U.S. Pat. No. 4,654,216 attempts to solve the problem of keeping bread fresh by means of special specificity of the enzyme used. It relates to a pullulanase, which is used together with amylase derived from bacteria or from malt. Supposedly it cleaves mainly the branched amylopectin and thus supports the action of the amylases. Since the enzymes used are thermally stable, the problem that the enzyme must be added with pinpoint accuracy persists here, and must lead to difficulties in practice.
Another method which is also based on the specificity of the enzyme used is claimed in PCT Application WO 91/04669. Therein maltogenic exoamylases, otherwise known as beta-amylases, are proposed for prevention of staling. This enzyme species cleaves exclusively maltose from starch molecules. Two different beta-amylases derived from bacilli are cited. Their source and preparation are described in European Patent 234858 and U.S. Pat. No. 4,604,355.
Since these enzymes are highly thermally stable—both enzymes still retain more than 50% of their activity after 30 minutes of thermal stress at 80° C.—it can be assumed that their action is not limited in the course of time, or in other words that they act throughout the entire baking process and thereafter. Consequently, at least part of the enzymes must survive the baking process and thus still be present in active condition even in the finished baked article. One of the doctrines of food technology is that if enzymes are present in ready-to-eat products they should be in inactivated condition, which is not assured with certainty in this case and is a disadvantage. The action of these enzymes supposedly comprises quantitatively limited cleavage into lower molecular weight fragments, which improve water-retention capability and simultaneously prevent recrystallization of the residual starch. The reaction goes as far as beta residual dextrin, where it stops. Another disadvantage is that the cleavage products are exclusively sugars, which is undesirable in some cases for flavor reasons.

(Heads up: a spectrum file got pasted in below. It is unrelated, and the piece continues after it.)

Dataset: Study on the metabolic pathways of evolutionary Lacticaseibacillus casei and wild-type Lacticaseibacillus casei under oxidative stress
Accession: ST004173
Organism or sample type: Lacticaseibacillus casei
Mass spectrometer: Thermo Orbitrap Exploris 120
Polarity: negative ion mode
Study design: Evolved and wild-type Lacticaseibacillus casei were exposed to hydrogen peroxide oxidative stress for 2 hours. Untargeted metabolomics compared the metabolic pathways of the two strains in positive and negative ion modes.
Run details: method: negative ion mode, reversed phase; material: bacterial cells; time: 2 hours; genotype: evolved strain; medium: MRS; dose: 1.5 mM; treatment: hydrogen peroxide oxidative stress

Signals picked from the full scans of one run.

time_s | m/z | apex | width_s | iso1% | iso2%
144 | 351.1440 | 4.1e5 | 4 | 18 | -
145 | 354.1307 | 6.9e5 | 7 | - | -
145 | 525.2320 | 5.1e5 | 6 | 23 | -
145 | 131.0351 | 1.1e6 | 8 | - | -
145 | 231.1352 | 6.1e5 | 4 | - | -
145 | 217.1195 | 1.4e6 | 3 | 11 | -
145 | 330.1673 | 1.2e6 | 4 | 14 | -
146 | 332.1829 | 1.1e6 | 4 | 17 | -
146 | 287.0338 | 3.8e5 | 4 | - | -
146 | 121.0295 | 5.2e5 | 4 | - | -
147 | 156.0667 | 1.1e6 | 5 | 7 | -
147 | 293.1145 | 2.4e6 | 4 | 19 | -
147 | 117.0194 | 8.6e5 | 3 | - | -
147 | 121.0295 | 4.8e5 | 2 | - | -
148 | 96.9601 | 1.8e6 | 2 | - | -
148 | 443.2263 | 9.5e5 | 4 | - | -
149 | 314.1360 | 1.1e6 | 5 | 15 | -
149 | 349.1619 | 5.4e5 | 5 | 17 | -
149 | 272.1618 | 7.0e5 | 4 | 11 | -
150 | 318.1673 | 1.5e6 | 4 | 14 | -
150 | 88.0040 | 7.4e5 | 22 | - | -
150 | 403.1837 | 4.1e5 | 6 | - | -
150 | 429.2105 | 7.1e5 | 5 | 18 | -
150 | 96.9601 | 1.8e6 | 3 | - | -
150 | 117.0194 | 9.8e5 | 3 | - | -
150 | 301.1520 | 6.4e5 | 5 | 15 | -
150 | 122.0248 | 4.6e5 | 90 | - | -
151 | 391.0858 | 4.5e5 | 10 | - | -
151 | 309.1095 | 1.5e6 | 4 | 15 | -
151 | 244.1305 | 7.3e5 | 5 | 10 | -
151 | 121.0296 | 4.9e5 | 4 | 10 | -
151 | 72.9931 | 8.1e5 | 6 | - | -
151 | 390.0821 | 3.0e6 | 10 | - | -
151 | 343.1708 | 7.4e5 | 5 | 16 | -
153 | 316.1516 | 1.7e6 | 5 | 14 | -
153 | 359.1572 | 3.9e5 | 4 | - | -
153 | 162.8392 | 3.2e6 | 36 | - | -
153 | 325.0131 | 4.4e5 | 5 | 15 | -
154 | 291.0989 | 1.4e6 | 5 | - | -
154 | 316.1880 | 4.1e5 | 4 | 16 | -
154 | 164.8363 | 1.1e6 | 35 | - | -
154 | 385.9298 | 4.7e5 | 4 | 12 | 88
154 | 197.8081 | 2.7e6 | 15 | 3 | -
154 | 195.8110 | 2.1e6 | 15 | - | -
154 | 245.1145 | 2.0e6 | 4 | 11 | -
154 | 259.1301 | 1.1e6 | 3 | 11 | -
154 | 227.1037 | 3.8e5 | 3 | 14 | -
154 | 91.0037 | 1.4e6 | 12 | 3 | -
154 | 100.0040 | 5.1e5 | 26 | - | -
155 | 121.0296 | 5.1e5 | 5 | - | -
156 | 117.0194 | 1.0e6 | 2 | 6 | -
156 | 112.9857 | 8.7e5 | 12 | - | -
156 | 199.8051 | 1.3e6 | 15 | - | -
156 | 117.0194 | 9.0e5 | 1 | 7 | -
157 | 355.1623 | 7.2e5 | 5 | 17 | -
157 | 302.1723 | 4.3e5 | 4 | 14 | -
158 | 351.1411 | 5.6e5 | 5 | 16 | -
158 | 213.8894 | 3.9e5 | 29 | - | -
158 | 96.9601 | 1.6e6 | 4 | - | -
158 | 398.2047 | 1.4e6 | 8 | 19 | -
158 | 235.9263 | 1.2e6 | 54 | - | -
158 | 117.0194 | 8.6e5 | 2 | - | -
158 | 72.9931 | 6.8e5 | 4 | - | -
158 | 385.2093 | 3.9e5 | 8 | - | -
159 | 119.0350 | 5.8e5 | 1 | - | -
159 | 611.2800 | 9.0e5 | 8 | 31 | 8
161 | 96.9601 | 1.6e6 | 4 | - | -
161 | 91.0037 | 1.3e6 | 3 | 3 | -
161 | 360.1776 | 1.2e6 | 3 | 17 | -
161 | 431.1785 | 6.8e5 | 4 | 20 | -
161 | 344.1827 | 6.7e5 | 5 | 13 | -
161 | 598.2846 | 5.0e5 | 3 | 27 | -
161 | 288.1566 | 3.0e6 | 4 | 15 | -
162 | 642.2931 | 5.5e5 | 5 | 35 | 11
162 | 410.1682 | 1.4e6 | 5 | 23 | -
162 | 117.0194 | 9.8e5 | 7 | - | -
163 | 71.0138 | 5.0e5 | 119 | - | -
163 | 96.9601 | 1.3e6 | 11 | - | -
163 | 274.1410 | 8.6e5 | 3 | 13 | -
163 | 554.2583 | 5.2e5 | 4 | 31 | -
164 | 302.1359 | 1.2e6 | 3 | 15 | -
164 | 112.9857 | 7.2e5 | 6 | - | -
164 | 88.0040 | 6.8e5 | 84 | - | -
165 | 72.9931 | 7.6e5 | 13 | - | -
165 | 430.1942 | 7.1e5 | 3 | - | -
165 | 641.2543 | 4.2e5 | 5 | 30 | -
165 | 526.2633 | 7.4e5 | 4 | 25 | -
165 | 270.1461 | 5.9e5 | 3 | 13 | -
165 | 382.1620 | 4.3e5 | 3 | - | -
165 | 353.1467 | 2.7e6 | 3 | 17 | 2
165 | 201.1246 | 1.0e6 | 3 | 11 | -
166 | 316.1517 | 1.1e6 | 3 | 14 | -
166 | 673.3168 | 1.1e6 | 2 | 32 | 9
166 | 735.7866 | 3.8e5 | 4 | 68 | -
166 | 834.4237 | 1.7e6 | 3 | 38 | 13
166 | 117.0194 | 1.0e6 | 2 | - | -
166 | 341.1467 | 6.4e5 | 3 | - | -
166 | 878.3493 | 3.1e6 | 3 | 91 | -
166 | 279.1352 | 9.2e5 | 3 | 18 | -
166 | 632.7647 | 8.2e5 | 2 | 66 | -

Thermally stable exoglucanases such as beta-amylases or amyloglucosidases are also proposed in European Patent 412607 for prevention of staling. They can be supplemented or replaced by alpha-1,6-endoglucanases such as pullulanase. Here also the enzymes are active during baking between 80 and 95° C., and their complete inactivation at the end of the baking process is not assured with certainty. Supposedly the amylopectin components in particular are selectively hydrolyzed by the choice of these specificities, and the reaction can also go beyond residual dextrin. Thus the problem of adding enzyme with pinpoint accuracy is also present here.
Object and Achievement
The object of solving the problem of keeping bread fresh therefore comprises selective partial hydrolysis of the starch by enzymes. The following requirements must additionally be met:
1. High enzyme dosages must not be needed to achieve the effect
2. The enzyme addition must be dosage-tolerant
3. The enzyme must be completely deactivated after the baking process
4. The cleavage products must cause the least possible change in flavor, and in particular they must not consist exclusively of sugar.
5. The bread aroma must be preserved as much as possible.
The object is achieved by using an alpha-amylase which is distinguished from the prior art in terms of origin, specificity and thermal stability. This alpha amylase is produced by Thermoactinomyces vulgaris.
Preparation of the Enzyme
Alpha-amylase from Thermoactinomyces vulgaris was disclosed in East German Patent DD 288395. Therein there is described the preparation by fermentation of Thermoactinomyces vulgaris as well as the use thereof for cleavage of starch with formation of hydrolyzed products rich in maltose and maltotriose. The enzyme has an isoelectric point of 5.57, a pH optimum of between 4 and 6 and relatively low thermal stability. Thus activity is no longer found after the enzyme has been subjected to thermal stress in aqueous solution at 70° C. for 20 minutes. Its cleavage pattern is unusual. It is described in East German Patent DD 287732: In the hydrolysis of native wheat starch, there are obtained soluble products comprising 4.3% glucose, 54.5% maltose and 20.5% maltotriose, with soluble starch fragments as the remainder. Thus one characteristic of the alpha-amylase according to the invention is a content of 50 to 60 wt % of maltose in the soluble cleavage products of the hydrolysis of wheat starch.